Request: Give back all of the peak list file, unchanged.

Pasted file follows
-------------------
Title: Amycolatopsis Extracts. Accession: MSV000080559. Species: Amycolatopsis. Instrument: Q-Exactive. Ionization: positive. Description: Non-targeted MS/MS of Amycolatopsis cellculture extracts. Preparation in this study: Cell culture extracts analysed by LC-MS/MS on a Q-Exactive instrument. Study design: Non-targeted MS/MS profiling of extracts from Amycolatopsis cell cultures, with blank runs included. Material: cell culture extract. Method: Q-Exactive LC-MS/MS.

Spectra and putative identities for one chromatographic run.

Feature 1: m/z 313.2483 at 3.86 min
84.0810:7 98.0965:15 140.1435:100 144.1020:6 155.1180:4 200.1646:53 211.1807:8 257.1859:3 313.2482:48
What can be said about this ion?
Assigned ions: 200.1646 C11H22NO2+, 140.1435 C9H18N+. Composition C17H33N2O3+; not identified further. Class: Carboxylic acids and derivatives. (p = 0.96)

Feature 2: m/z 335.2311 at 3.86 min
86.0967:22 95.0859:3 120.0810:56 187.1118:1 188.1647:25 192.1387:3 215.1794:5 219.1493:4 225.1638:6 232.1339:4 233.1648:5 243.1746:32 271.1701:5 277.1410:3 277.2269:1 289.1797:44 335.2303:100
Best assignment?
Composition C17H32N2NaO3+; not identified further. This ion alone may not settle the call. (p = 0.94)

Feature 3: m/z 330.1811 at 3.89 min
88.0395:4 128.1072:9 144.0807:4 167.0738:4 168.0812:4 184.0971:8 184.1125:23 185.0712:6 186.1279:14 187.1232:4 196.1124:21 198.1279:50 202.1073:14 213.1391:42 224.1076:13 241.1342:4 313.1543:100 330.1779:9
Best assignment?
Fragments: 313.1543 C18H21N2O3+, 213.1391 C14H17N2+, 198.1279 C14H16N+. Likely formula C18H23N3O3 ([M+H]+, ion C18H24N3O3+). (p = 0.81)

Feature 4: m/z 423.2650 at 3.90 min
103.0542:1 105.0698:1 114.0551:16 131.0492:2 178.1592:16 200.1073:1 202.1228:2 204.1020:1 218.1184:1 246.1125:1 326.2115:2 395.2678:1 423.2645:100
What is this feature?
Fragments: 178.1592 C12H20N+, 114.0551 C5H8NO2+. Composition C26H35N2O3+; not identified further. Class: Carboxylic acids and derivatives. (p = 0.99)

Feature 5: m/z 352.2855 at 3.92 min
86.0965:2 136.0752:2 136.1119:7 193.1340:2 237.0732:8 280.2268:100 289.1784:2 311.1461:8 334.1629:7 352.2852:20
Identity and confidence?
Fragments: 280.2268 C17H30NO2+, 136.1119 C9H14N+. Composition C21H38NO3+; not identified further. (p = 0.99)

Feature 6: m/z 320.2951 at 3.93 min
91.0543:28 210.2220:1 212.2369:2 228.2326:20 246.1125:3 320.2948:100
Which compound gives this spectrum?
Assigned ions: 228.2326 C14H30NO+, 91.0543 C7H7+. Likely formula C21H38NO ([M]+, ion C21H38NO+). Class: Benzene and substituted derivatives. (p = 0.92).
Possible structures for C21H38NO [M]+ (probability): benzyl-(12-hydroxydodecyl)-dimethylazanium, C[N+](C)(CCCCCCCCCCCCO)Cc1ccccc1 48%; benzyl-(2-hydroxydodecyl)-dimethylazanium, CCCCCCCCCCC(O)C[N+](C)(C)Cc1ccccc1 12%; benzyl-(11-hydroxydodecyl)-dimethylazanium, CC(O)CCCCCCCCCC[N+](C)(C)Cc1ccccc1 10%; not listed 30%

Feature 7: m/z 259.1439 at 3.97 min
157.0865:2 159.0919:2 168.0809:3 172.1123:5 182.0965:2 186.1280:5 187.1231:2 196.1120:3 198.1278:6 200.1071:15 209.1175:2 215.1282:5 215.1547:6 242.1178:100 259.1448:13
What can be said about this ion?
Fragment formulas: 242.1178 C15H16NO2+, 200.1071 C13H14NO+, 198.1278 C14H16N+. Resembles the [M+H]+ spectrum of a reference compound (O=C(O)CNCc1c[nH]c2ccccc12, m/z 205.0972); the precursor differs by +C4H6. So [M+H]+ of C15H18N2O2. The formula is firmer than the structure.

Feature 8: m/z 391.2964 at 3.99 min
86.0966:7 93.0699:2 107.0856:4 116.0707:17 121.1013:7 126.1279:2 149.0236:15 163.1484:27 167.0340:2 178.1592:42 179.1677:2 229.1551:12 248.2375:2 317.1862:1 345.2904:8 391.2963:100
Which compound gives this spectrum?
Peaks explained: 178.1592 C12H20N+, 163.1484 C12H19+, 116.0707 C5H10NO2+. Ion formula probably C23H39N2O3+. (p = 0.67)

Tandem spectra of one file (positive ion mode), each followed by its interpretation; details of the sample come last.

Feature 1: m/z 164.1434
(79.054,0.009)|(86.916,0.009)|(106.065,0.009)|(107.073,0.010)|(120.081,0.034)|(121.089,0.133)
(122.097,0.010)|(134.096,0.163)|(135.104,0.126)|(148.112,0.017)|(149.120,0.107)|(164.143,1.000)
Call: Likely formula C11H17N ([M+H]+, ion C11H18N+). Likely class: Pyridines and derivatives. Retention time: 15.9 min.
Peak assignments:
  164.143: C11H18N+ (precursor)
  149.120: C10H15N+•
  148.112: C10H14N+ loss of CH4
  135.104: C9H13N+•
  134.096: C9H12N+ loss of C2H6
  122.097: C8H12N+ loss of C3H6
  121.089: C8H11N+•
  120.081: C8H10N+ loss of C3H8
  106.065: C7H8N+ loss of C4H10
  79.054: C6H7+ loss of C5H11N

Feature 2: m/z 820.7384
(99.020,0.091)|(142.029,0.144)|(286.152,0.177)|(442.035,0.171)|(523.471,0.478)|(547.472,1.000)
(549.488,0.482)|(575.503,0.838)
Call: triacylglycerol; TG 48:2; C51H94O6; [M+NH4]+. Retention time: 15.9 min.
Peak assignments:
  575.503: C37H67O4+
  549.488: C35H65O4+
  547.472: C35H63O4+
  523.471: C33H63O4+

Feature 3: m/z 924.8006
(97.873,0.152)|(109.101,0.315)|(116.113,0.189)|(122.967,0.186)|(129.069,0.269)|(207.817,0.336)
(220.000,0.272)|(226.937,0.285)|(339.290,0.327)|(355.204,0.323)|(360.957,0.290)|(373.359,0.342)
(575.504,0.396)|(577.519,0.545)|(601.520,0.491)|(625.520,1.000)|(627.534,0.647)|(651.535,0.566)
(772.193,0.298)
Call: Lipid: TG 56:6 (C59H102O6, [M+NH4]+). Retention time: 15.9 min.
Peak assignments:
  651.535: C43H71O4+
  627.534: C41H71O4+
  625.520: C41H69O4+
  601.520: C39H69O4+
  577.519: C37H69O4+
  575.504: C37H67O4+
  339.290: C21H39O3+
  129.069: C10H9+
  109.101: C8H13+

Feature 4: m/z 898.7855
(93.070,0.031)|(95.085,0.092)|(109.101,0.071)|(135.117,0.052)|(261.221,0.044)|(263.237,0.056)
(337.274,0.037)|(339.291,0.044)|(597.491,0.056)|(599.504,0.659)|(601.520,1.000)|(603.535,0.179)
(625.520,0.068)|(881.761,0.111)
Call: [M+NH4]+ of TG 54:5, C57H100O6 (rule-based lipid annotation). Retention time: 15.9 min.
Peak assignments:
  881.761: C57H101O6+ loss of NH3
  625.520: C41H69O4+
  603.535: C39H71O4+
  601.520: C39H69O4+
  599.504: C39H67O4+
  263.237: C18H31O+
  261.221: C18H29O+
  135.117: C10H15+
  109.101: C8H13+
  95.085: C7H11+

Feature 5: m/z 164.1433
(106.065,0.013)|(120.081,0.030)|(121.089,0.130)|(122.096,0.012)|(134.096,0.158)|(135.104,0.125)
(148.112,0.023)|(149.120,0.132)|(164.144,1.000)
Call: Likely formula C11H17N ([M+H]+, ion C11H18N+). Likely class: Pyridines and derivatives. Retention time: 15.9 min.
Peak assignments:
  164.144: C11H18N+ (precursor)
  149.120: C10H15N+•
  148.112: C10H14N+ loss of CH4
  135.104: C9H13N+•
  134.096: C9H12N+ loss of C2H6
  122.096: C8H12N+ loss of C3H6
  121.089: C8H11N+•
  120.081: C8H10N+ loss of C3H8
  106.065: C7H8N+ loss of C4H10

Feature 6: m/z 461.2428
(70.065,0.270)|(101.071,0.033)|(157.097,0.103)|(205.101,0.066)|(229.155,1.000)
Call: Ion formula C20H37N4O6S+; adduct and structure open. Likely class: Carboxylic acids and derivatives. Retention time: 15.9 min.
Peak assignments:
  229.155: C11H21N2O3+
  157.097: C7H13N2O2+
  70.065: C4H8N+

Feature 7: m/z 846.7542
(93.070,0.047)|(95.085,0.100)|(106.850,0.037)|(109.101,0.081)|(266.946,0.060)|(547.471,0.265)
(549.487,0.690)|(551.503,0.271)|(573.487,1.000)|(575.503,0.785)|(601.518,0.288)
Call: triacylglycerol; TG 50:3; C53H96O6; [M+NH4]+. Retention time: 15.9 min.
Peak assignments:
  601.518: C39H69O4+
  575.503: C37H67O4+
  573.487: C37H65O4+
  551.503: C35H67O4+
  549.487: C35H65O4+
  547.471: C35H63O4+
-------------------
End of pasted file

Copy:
Title: Amycolatopsis Extracts. Accession: MSV000080559. Species: Amycolatopsis. Instrument: Q-Exactive. Ionization: positive. Description: Non-targeted MS/MS of Amycolatopsis cellculture extracts. Preparation in this study: Cell culture extracts analysed by LC-MS/MS on a Q-Exactive instrument. Study design: Non-targeted MS/MS profiling of extracts from Amycolatopsis cell cultures, with blank runs included. Material: cell culture extract. Method: Q-Exactive LC-MS/MS.

Spectra and putative identities for one chromatographic run.

Feature 1: m/z 313.2483 at 3.86 min
84.0810:7 98.0965:15 140.1435:100 144.1020:6 155.1180:4 200.1646:53 211.1807:8 257.1859:3 313.2482:48
What can be said about this ion?
Assigned ions: 200.1646 C11H22NO2+, 140.1435 C9H18N+. Composition C17H33N2O3+; not identified further. Class: Carboxylic acids and derivatives. (p = 0.96)

Feature 2: m/z 335.2311 at 3.86 min
86.0967:22 95.0859:3 120.0810:56 187.1118:1 188.1647:25 192.1387:3 215.1794:5 219.1493:4 225.1638:6 232.1339:4 233.1648:5 243.1746:32 271.1701:5 277.1410:3 277.2269:1 289.1797:44 335.2303:100
Best assignment?
Composition C17H32N2NaO3+; not identified further. This ion alone may not settle the call. (p = 0.94)

Feature 3: m/z 330.1811 at 3.89 min
88.0395:4 128.1072:9 144.0807:4 167.0738:4 168.0812:4 184.0971:8 184.1125:23 185.0712:6 186.1279:14 187.1232:4 196.1124:21 198.1279:50 202.1073:14 213.1391:42 224.1076:13 241.1342:4 313.1543:100 330.1779:9
Best assignment?
Fragments: 313.1543 C18H21N2O3+, 213.1391 C14H17N2+, 198.1279 C14H16N+. Likely formula C18H23N3O3 ([M+H]+, ion C18H24N3O3+). (p = 0.81)

Feature 4: m/z 423.2650 at 3.90 min
103.0542:1 105.0698:1 114.0551:16 131.0492:2 178.1592:16 200.1073:1 202.1228:2 204.1020:1 218.1184:1 246.1125:1 326.2115:2 395.2678:1 423.2645:100
What is this feature?
Fragments: 178.1592 C12H20N+, 114.0551 C5H8NO2+. Composition C26H35N2O3+; not identified further. Class: Carboxylic acids and derivatives. (p = 0.99)

Feature 5: m/z 352.2855 at 3.92 min
86.0965:2 136.0752:2 136.1119:7 193.1340:2 237.0732:8 280.2268:100 289.1784:2 311.1461:8 334.1629:7 352.2852:20
Identity and confidence?
Fragments: 280.2268 C17H30NO2+, 136.1119 C9H14N+. Composition C21H38NO3+; not identified further. (p = 0.99)

Feature 6: m/z 320.2951 at 3.93 min
91.0543:28 210.2220:1 212.2369:2 228.2326:20 246.1125:3 320.2948:100
Which compound gives this spectrum?
Assigned ions: 228.2326 C14H30NO+, 91.0543 C7H7+. Likely formula C21H38NO ([M]+, ion C21H38NO+). Class: Benzene and substituted derivatives. (p = 0.92).
Possible structures for C21H38NO [M]+ (probability): benzyl-(12-hydroxydodecyl)-dimethylazanium, C[N+](C)(CCCCCCCCCCCCO)Cc1ccccc1 48%; benzyl-(2-hydroxydodecyl)-dimethylazanium, CCCCCCCCCCC(O)C[N+](C)(C)Cc1ccccc1 12%; benzyl-(11-hydroxydodecyl)-dimethylazanium, CC(O)CCCCCCCCCC[N+](C)(C)Cc1ccccc1 10%; not listed 30%

Feature 7: m/z 259.1439 at 3.97 min
157.0865:2 159.0919:2 168.0809:3 172.1123:5 182.0965:2 186.1280:5 187.1231:2 196.1120:3 198.1278:6 200.1071:15 209.1175:2 215.1282:5 215.1547:6 242.1178:100 259.1448:13
What can be said about this ion?
Fragment formulas: 242.1178 C15H16NO2+, 200.1071 C13H14NO+, 198.1278 C14H16N+. Resembles the [M+H]+ spectrum of a reference compound (O=C(O)CNCc1c[nH]c2ccccc12, m/z 205.0972); the precursor differs by +C4H6. So [M+H]+ of C15H18N2O2. The formula is firmer than the structure.

Feature 8: m/z 391.2964 at 3.99 min
86.0966:7 93.0699:2 107.0856:4 116.0707:17 121.1013:7 126.1279:2 149.0236:15 163.1484:27 167.0340:2 178.1592:42 179.1677:2 229.1551:12 248.2375:2 317.1862:1 345.2904:8 391.2963:100
Which compound gives this spectrum?
Peaks explained: 178.1592 C12H20N+, 163.1484 C12H19+, 116.0707 C5H10NO2+. Ion formula probably C23H39N2O3+. (p = 0.67)

Tandem spectra of one file (positive ion mode), each followed by its interpretation; details of the sample come last.

Feature 1: m/z 164.1434
(79.054,0.009)|(86.916,0.009)|(106.065,0.009)|(107.073,0.010)|(120.081,0.034)|(121.089,0.133)
(122.097,0.010)|(134.096,0.163)|(135.104,0.126)|(148.112,0.017)|(149.120,0.107)|(164.143,1.000)
Call: Likely formula C11H17N ([M+H]+, ion C11H18N+). Likely class: Pyridines and derivatives. Retention time: 15.9 min.
Peak assignments:
  164.143: C11H18N+ (precursor)
  149.120: C10H15N+•
  148.112: C10H14N+ loss of CH4
  135.104: C9H13N+•
  134.096: C9H12N+ loss of C2H6
  122.097: C8H12N+ loss of C3H6
  121.089: C8H11N+•
  120.081: C8H10N+ loss of C3H8
  106.065: C7H8N+ loss of C4H10
  79.054: C6H7+ loss of C5H11N

Feature 2: m/z 820.7384
(99.020,0.091)|(142.029,0.144)|(286.152,0.177)|(442.035,0.171)|(523.471,0.478)|(547.472,1.000)
(549.488,0.482)|(575.503,0.838)
Call: triacylglycerol; TG 48:2; C51H94O6; [M+NH4]+. Retention time: 15.9 min.
Peak assignments:
  575.503: C37H67O4+
  549.488: C35H65O4+
  547.472: C35H63O4+
  523.471: C33H63O4+

Feature 3: m/z 924.8006
(97.873,0.152)|(109.101,0.315)|(116.113,0.189)|(122.967,0.186)|(129.069,0.269)|(207.817,0.336)
(220.000,0.272)|(226.937,0.285)|(339.290,0.327)|(355.204,0.323)|(360.957,0.290)|(373.359,0.342)
(575.504,0.396)|(577.519,0.545)|(601.520,0.491)|(625.520,1.000)|(627.534,0.647)|(651.535,0.566)
(772.193,0.298)
Call: Lipid: TG 56:6 (C59H102O6, [M+NH4]+). Retention time: 15.9 min.
Peak assignments:
  651.535: C43H71O4+
  627.534: C41H71O4+
  625.520: C41H69O4+
  601.520: C39H69O4+
  577.519: C37H69O4+
  575.504: C37H67O4+
  339.290: C21H39O3+
  129.069: C10H9+
  109.101: C8H13+

Feature 4: m/z 898.7855
(93.070,0.031)|(95.085,0.092)|(109.101,0.071)|(135.117,0.052)|(261.221,0.044)|(263.237,0.056)
(337.274,0.037)|(339.291,0.044)|(597.491,0.056)|(599.504,0.659)|(601.520,1.000)|(603.535,0.179)
(625.520,0.068)|(881.761,0.111)
Call: [M+NH4]+ of TG 54:5, C57H100O6 (rule-based lipid annotation). Retention time: 15.9 min.
Peak assignments:
  881.761: C57H101O6+ loss of NH3
  625.520: C41H69O4+
  603.535: C39H71O4+
  601.520: C39H69O4+
  599.504: C39H67O4+
  263.237: C18H31O+
  261.221: C18H29O+
  135.117: C10H15+
  109.101: C8H13+
  95.085: C7H11+

Feature 5: m/z 164.1433
(106.065,0.013)|(120.081,0.030)|(121.089,0.130)|(122.096,0.012)|(134.096,0.158)|(135.104,0.125)
(148.112,0.023)|(149.120,0.132)|(164.144,1.000)
Call: Likely formula C11H17N ([M+H]+, ion C11H18N+). Likely class: Pyridines and derivatives. Retention time: 15.9 min.
Peak assignments:
  164.144: C11H18N+ (precursor)
  149.120: C10H15N+•
  148.112: C10H14N+ loss of CH4
  135.104: C9H13N+•
  134.096: C9H12N+ loss of C2H6
  122.096: C8H12N+ loss of C3H6
  121.089: C8H11N+•
  120.081: C8H10N+ loss of C3H8
  106.065: C7H8N+ loss of C4H10

Feature 6: m/z 461.2428
(70.065,0.270)|(101.071,0.033)|(157.097,0.103)|(205.101,0.066)|(229.155,1.000)
Call: Ion formula C20H37N4O6S+; adduct and structure open. Likely class: Carboxylic acids and derivatives. Retention time: 15.9 min.
Peak assignments:
  229.155: C11H21N2O3+
  157.097: C7H13N2O2+
  70.065: C4H8N+

Feature 7: m/z 846.7542
(93.070,0.047)|(95.085,0.100)|(106.850,0.037)|(109.101,0.081)|(266.946,0.060)|(547.471,0.265)
(549.487,0.690)|(551.503,0.271)|(573.487,1.000)|(575.503,0.785)|(601.518,0.288)
Call: triacylglycerol; TG 50:3; C53H96O6; [M+NH4]+. Retention time: 15.9 min.
Peak assignments:
  601.518: C39H69O4+
  575.503: C37H67O4+
  573.487: C37H65O4+
  551.503: C35H67O4+
  549.487: C35H65O4+
  547.471: C35H63O4+